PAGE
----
A new parasite tracker suggests there has been an increase in exposure to the gutworm Ostertagia ostertagi in cattle over the 2020 grazing season, across England, Wales, and Scotland.
Liver fluke exposure is currently low, except for a hot spot in south west Scotland, according to the tracking initiative from Boehringer Ingelheim Animal Health UK.
Senior brand manager for Boehringer, Victoria Hudson, explains that the data collected from 90 dairy farms in Great Britain in association with National Milk Laboratories, is helping to track parasite risks and provide more specific guidance to livestock producers, animal health advisors, and vets on monitoring and treating parasites.
“Our data is collected from ELISA bulk milk tests from dairy farms, but we expect this information will be of use to all livestock producers due to the prevalence of liver fluke and Ostertagia ostertagi across Great Britain. When bulk milk tank antibodies to these parasites become elevated it provides an indication of regional risk that is relevant to other cattle producers, and the liver fluke results will also be relevant to sheep producers.
“We hope when this data is used in combination with parasite forecasts, farm-specific conditions, and herd history, livestock producers, animal health advisors and vets will be able to make better-informed decisions on parasite monitoring and control.”
Data to the end of August 2020 showed that around 80 per cent of tested herds now have high levels of Ostertagia ostertagi antibody in a bulk milk sample, which indicated high exposure to this worm during the grazing season.
“This highlights the potential risk that Ostertagia ostertagi may pose to cattle of all ages grazing in all regions of Great Britain,” says Boehringer’s ruminant technical manager, Sioned Timothy.
“Dairy herds that have not treated for worms during the grazing season should consider testing a bulk milk sample. In addition, producers should be mindful that the warm and wet autumn weather will promote ongoing larval activity on the pasture, and could leave youngstock at ongoing risk of parasitic gastroenteritis,” warns Sioned.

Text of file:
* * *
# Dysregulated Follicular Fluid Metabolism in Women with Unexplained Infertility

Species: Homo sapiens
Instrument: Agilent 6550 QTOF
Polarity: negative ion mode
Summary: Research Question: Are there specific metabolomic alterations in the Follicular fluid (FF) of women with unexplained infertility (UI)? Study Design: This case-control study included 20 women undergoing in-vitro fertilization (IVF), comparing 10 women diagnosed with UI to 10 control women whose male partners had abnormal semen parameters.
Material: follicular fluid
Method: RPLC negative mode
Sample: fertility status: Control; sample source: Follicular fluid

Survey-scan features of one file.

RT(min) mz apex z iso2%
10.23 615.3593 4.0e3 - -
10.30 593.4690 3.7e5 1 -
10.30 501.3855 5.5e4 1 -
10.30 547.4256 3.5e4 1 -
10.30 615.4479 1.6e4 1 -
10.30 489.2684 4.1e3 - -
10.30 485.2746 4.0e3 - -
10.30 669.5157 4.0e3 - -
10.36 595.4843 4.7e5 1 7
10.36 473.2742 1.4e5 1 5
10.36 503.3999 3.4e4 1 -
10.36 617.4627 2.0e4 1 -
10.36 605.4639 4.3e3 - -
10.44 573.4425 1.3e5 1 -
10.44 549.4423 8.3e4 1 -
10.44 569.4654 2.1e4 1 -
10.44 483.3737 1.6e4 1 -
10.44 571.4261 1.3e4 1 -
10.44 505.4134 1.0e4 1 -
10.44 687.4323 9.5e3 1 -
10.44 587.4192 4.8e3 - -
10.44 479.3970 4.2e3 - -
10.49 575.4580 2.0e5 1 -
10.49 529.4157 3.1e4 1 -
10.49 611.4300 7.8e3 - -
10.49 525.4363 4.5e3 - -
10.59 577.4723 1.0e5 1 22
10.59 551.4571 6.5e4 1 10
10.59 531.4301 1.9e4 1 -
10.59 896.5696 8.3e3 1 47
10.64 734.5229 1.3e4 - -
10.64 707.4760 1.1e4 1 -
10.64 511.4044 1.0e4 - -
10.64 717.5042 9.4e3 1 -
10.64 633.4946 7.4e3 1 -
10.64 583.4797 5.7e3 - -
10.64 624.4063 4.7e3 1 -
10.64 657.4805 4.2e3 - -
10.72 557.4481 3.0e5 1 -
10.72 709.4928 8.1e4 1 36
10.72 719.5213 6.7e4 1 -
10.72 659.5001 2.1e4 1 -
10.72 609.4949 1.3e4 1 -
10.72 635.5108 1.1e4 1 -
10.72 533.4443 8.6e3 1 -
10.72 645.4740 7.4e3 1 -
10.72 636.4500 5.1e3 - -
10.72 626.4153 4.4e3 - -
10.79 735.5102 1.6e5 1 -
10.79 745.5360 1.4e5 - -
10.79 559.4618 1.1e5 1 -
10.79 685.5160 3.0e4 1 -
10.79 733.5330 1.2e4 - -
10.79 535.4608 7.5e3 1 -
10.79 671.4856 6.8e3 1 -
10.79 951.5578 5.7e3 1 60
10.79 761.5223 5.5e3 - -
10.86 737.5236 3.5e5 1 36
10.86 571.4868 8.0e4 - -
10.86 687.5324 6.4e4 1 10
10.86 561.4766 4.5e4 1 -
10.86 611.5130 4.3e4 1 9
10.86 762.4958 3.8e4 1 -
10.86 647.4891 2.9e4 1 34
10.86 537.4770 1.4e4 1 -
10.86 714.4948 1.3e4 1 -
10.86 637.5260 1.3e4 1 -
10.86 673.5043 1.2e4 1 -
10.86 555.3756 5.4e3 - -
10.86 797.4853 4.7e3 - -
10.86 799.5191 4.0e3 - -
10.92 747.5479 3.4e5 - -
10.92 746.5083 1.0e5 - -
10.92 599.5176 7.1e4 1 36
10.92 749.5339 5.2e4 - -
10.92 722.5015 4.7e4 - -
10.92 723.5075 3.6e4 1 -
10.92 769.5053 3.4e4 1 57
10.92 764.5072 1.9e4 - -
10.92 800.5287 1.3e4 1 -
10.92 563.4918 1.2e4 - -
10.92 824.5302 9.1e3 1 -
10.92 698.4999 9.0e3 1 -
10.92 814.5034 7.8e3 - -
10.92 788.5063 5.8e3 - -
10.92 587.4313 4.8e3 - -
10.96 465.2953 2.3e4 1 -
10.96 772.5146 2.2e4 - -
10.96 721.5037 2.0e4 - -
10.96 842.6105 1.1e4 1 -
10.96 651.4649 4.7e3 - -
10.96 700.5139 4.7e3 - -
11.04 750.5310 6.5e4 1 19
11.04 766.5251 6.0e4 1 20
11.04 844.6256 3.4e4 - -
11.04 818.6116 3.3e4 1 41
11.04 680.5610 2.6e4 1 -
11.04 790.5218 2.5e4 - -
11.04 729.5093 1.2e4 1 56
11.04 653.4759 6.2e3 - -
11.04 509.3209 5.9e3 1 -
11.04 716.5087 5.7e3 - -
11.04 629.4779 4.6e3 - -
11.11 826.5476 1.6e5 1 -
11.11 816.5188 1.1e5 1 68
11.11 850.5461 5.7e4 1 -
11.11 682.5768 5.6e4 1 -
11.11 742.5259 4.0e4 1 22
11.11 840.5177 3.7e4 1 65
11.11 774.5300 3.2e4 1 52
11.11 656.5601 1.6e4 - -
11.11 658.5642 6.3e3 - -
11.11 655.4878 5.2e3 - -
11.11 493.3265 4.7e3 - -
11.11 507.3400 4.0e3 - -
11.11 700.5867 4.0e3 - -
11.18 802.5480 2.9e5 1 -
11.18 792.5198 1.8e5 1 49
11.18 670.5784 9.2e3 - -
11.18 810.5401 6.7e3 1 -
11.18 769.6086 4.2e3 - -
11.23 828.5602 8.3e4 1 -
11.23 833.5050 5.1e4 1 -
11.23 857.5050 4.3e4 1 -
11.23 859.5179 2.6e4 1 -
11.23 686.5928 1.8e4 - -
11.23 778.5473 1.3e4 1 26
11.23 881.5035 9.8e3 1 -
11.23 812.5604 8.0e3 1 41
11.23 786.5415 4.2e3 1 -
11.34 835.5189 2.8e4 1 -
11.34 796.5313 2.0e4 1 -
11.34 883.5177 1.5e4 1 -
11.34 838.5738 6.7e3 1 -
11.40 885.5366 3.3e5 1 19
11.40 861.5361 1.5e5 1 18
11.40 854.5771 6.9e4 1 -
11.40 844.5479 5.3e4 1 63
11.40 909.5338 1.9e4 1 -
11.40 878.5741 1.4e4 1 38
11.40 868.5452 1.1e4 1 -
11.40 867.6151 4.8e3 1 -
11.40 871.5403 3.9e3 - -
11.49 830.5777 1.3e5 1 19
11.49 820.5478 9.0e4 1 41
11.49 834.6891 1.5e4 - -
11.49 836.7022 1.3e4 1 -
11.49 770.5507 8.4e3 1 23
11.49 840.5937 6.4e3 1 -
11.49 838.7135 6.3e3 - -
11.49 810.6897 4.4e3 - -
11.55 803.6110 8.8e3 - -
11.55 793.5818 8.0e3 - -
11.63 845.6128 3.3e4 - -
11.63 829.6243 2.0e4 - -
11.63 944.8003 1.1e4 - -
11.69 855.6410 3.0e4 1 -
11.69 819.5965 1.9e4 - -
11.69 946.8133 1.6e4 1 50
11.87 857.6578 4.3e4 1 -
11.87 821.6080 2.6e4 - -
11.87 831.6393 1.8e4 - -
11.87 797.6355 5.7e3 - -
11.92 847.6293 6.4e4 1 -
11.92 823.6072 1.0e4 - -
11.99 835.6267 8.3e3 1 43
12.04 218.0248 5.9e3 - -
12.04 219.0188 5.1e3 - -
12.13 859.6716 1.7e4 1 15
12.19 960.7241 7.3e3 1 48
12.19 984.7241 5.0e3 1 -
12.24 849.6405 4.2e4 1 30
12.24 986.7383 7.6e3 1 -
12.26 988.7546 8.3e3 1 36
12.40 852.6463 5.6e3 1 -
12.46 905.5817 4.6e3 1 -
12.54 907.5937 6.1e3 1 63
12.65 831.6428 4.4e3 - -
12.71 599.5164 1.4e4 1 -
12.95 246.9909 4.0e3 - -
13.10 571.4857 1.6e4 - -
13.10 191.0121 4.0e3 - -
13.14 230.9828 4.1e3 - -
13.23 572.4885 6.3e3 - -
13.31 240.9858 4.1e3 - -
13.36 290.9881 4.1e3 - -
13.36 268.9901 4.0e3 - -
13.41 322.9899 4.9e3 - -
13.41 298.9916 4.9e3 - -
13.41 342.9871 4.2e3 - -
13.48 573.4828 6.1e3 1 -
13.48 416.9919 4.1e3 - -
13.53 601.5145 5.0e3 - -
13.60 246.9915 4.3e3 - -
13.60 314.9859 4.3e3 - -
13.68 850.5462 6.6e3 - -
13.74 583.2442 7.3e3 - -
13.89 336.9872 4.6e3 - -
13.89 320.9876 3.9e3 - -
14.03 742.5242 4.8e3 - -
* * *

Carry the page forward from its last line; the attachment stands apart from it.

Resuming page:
Producers can request a bulk milk test through their vet or animal health advisor.
It is a different story for liver fluke, according to Boehringer. The majority of herds remain classed as negative, with 68 per cent presenting no or very low levels of antibody in a bulk milk sample. However, a small number of herds tested positive, primarily in the westerly areas of Great Britain.
“Dairy farmers in westerly areas of England, Wales and Scotland that haven’t treated herds for liver fluke this year should consider performing a diagnostic test to determine whether chronic fluke infection established in 2019 is impacting on the farm’s productivity,” says Sioned.
“There is some evidence that antibody levels are increasing in these regions. This is most notable in south west Scotland. Livestock in this area are potentially being exposed to infective fluke on the pasture and as a result, there may be a risk of acute fluke disease in sheep.
“While acute fluke disease is less common in cattle, beef and dairy producers should still be alert to the potential for lost productivity in infected cattle, as infections become established.”
Cattle and sheep producers are urged to speak to their vet or animal health advisor for advice on how to monitor and treat liver fluke and Ostertagia ostertagi on their farms.
Producers can sign up to receive seasonal email alerts from Boehringer’s parasite tracker on the Beat the Parasites website: www.beattheparasites.com.